Exploratory factor analysis (EFA) revealed the 10 domains of the JSQ-P to be similar to our previous small-scale study and confirmed the robustness of the JSQ-P. The JSQ-P showed acceptable internal consistency; α coefficients ranged from 0.622 (insufficient sleep) to 0.912 (restless legs syndrome [RLS], motor) for the community sample and 0.696 (insufficient sleep) to 0.959 (RLS, motor) for the clinical sample. The score differentiations between the community and clinical samples associated with RLS, obstructive sleep apnea syndrome (OSAS), morning symptoms, parasomnias, excessive daytime sleepiness, and daytime behaviors were demonstrated in our study. The distributions of percentile T scores for each subscale and age and gender differentiation of scores also were evaluated.
We confirmed that the JSQ-P is a valid and reliable instrument to evaluate Japanese sleep habits using a large population-based sample. The JSQ-P may be useful in both clinical and academic settings.
Sleep Medicine 12/2013; 15(4). DOI:10.1016/j.sleep.2013.05.020 · 3.15 Impact Factor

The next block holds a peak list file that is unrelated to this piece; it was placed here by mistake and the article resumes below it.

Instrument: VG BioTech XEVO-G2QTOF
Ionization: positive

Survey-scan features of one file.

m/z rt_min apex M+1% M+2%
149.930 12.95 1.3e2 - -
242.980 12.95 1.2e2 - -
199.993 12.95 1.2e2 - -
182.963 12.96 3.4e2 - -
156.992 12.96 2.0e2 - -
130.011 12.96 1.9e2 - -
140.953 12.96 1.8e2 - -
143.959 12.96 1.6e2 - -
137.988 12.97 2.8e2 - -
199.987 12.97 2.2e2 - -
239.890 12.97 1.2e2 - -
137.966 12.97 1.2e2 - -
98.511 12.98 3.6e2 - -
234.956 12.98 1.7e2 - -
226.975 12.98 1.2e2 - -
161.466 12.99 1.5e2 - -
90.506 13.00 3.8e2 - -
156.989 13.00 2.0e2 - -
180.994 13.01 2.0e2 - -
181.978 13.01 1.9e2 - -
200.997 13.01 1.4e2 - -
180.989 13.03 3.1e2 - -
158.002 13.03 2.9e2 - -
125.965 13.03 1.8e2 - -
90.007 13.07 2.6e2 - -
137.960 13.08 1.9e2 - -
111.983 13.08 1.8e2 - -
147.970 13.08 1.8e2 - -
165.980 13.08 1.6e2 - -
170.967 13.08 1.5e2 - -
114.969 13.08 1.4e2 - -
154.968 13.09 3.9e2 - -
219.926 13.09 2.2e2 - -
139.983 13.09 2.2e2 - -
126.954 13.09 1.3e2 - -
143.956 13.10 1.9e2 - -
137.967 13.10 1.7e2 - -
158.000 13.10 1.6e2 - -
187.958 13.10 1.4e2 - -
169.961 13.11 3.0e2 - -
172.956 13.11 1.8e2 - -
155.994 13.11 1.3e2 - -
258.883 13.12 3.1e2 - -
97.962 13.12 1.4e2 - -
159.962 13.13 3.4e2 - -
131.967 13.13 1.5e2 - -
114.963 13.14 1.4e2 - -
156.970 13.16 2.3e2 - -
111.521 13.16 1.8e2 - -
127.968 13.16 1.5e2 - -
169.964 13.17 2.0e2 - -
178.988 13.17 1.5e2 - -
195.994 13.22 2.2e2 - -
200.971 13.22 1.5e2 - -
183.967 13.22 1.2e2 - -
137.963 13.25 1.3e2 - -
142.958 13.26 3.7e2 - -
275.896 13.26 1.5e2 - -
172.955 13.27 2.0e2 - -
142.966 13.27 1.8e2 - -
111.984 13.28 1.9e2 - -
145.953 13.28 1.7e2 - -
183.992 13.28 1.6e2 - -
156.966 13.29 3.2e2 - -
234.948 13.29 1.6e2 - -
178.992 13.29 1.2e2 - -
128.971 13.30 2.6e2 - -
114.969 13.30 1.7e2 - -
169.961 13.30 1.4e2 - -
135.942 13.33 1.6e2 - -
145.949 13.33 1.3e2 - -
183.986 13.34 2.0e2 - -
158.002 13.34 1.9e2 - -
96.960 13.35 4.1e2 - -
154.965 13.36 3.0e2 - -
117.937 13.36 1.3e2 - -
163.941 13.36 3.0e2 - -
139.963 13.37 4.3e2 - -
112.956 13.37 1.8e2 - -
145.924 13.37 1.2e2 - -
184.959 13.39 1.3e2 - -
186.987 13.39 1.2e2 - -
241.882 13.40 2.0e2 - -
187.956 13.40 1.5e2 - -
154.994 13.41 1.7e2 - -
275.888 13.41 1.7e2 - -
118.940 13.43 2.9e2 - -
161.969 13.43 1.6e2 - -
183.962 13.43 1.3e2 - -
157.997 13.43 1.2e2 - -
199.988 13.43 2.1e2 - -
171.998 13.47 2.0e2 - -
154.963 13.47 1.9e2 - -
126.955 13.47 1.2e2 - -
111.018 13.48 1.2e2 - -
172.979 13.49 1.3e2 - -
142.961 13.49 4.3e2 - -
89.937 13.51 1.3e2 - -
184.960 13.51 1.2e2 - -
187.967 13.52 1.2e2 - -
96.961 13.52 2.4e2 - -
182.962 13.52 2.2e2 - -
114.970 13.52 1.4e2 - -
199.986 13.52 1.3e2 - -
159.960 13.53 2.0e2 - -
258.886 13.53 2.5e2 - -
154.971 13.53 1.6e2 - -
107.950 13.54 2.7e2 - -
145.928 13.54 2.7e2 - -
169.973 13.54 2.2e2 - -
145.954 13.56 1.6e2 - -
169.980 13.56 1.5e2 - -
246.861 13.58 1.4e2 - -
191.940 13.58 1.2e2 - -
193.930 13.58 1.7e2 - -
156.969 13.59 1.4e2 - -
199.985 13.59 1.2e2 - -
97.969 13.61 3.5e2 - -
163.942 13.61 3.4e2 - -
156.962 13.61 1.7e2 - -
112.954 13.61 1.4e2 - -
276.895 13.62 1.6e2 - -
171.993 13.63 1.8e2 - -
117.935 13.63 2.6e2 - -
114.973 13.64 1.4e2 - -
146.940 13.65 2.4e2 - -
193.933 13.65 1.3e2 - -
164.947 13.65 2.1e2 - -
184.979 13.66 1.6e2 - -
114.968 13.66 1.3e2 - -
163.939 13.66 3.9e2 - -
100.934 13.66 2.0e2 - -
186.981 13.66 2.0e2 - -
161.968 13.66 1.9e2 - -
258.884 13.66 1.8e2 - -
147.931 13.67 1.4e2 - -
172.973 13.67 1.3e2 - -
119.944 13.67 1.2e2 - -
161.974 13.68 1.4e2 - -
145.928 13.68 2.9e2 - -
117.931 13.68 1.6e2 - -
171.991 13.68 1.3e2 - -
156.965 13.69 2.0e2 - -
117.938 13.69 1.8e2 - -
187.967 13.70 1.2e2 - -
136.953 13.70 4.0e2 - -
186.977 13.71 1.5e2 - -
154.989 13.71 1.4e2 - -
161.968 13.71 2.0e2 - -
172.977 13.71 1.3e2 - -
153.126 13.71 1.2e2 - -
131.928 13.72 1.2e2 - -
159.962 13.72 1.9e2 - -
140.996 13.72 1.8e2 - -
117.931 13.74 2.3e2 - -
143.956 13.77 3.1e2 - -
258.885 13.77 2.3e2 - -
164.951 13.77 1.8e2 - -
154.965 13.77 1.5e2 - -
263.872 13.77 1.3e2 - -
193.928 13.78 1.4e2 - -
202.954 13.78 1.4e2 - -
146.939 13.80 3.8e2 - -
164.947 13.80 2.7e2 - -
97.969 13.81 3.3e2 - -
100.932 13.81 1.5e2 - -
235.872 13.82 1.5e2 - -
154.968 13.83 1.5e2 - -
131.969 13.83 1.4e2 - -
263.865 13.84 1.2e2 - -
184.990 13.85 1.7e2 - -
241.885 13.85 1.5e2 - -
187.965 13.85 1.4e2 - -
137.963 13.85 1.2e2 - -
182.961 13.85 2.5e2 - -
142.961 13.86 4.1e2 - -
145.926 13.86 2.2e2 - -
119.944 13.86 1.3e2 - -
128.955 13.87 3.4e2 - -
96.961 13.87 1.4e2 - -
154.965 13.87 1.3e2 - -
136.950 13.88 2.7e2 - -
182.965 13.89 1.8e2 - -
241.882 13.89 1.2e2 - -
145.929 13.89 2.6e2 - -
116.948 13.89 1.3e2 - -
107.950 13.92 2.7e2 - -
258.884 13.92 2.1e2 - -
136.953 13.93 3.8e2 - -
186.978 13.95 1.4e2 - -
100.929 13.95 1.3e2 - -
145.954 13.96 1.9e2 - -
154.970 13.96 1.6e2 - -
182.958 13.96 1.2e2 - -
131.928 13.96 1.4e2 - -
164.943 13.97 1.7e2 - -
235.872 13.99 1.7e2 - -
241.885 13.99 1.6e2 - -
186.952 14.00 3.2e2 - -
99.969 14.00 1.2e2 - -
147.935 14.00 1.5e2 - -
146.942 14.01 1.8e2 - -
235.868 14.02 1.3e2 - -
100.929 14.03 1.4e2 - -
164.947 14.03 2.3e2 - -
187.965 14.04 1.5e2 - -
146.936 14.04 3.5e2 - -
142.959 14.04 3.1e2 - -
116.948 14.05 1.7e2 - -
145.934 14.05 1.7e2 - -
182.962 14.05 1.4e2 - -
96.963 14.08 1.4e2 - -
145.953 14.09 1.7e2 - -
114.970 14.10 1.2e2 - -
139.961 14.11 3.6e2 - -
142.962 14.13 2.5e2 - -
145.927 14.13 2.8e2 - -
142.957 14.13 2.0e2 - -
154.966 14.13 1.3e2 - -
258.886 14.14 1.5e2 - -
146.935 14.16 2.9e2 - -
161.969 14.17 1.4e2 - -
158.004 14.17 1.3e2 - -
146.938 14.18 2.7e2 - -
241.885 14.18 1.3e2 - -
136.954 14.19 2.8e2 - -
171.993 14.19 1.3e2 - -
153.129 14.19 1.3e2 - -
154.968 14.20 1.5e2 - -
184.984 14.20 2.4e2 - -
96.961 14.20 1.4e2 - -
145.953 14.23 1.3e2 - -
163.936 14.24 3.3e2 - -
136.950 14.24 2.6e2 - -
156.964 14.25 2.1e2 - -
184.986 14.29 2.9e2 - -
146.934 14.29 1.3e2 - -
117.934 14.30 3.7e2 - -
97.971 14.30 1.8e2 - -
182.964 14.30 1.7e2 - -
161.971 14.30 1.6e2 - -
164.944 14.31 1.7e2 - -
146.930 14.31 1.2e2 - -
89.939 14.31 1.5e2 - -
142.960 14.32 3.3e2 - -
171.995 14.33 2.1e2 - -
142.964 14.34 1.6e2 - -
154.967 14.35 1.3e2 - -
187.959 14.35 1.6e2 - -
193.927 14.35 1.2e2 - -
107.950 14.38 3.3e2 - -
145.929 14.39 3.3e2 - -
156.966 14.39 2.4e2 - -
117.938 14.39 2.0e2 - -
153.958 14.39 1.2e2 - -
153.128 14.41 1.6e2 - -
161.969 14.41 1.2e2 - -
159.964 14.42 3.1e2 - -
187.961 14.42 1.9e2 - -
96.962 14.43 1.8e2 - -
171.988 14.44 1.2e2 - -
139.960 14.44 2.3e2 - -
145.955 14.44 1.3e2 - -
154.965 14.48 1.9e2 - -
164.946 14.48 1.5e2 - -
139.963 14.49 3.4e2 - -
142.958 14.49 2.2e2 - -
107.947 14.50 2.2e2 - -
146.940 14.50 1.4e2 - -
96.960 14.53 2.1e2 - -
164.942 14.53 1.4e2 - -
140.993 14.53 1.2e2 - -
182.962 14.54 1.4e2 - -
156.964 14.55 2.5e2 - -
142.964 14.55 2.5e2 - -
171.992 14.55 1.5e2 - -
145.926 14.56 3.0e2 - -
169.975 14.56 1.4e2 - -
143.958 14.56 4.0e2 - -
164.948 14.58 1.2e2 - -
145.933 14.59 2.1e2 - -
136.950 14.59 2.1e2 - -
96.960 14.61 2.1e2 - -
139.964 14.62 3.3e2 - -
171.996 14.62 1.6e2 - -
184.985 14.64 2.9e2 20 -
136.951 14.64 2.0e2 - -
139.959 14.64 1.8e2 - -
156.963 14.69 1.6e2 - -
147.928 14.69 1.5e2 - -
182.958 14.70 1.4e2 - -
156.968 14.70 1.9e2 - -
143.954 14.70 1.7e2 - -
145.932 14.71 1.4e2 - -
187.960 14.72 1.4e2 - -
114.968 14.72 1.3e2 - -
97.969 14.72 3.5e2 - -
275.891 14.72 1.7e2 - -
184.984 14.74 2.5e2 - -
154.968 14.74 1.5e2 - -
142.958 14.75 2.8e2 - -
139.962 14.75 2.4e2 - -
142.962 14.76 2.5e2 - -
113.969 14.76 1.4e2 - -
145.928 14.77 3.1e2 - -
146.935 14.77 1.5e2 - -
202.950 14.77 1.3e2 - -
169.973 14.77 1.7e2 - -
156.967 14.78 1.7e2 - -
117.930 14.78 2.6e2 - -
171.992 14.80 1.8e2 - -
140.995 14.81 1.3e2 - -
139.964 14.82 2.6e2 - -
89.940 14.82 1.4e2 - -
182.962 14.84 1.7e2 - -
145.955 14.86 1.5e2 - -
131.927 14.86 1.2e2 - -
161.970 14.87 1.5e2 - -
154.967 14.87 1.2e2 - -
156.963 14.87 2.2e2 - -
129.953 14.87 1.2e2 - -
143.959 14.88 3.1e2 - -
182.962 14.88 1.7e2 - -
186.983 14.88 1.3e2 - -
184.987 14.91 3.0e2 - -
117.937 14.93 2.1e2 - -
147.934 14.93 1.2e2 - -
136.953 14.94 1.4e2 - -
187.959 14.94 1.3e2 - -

[Show abstract][Hide abstract] ABSTRACT: Insomnia in children is a common disorder, yet only few child-specific treatment modalities exist so far. The goal of this study was to investigate the effectiveness of a multicom-ponent intervention program for children with insomnia at 5–10 years of age and their parents. The program was a structured six-session behavioral and hypnotherapeutic group treatment with three sessions for the children and three for their parents. Thirty-eight children (5.1–10.9 years) were randomly assigned to the specific treatment condition or waiting list plus sleep diary control condition. Twenty-two children participated in the treatment group and 16 in the control group. All children suffered from insomnia according to the International Classification of Sleep Disorders criteria. Sleep symptoms were assessed with a sleep diary and the German version of the Children Sleep Habit Questionnaire (CSHQ) and the Sleep Disturbance Scale for Children (SDSC). Although both conditions showed a significant decrease in several sleep symptoms, the treatment group exhibited a significantly greater improvement with regard to CSHQ and SDSC total scores as well as in several sleep parameters, reflecting the most important features of the intervention program, such as bedtime, sleep-related anxiety, night waking, and sleeping in parents' bed. By contrast, the control group's data revealed only unspecific effects. These pilot data suggest that insomnia in childhood can be treated effectively with this child-specific multicomponent group treatment.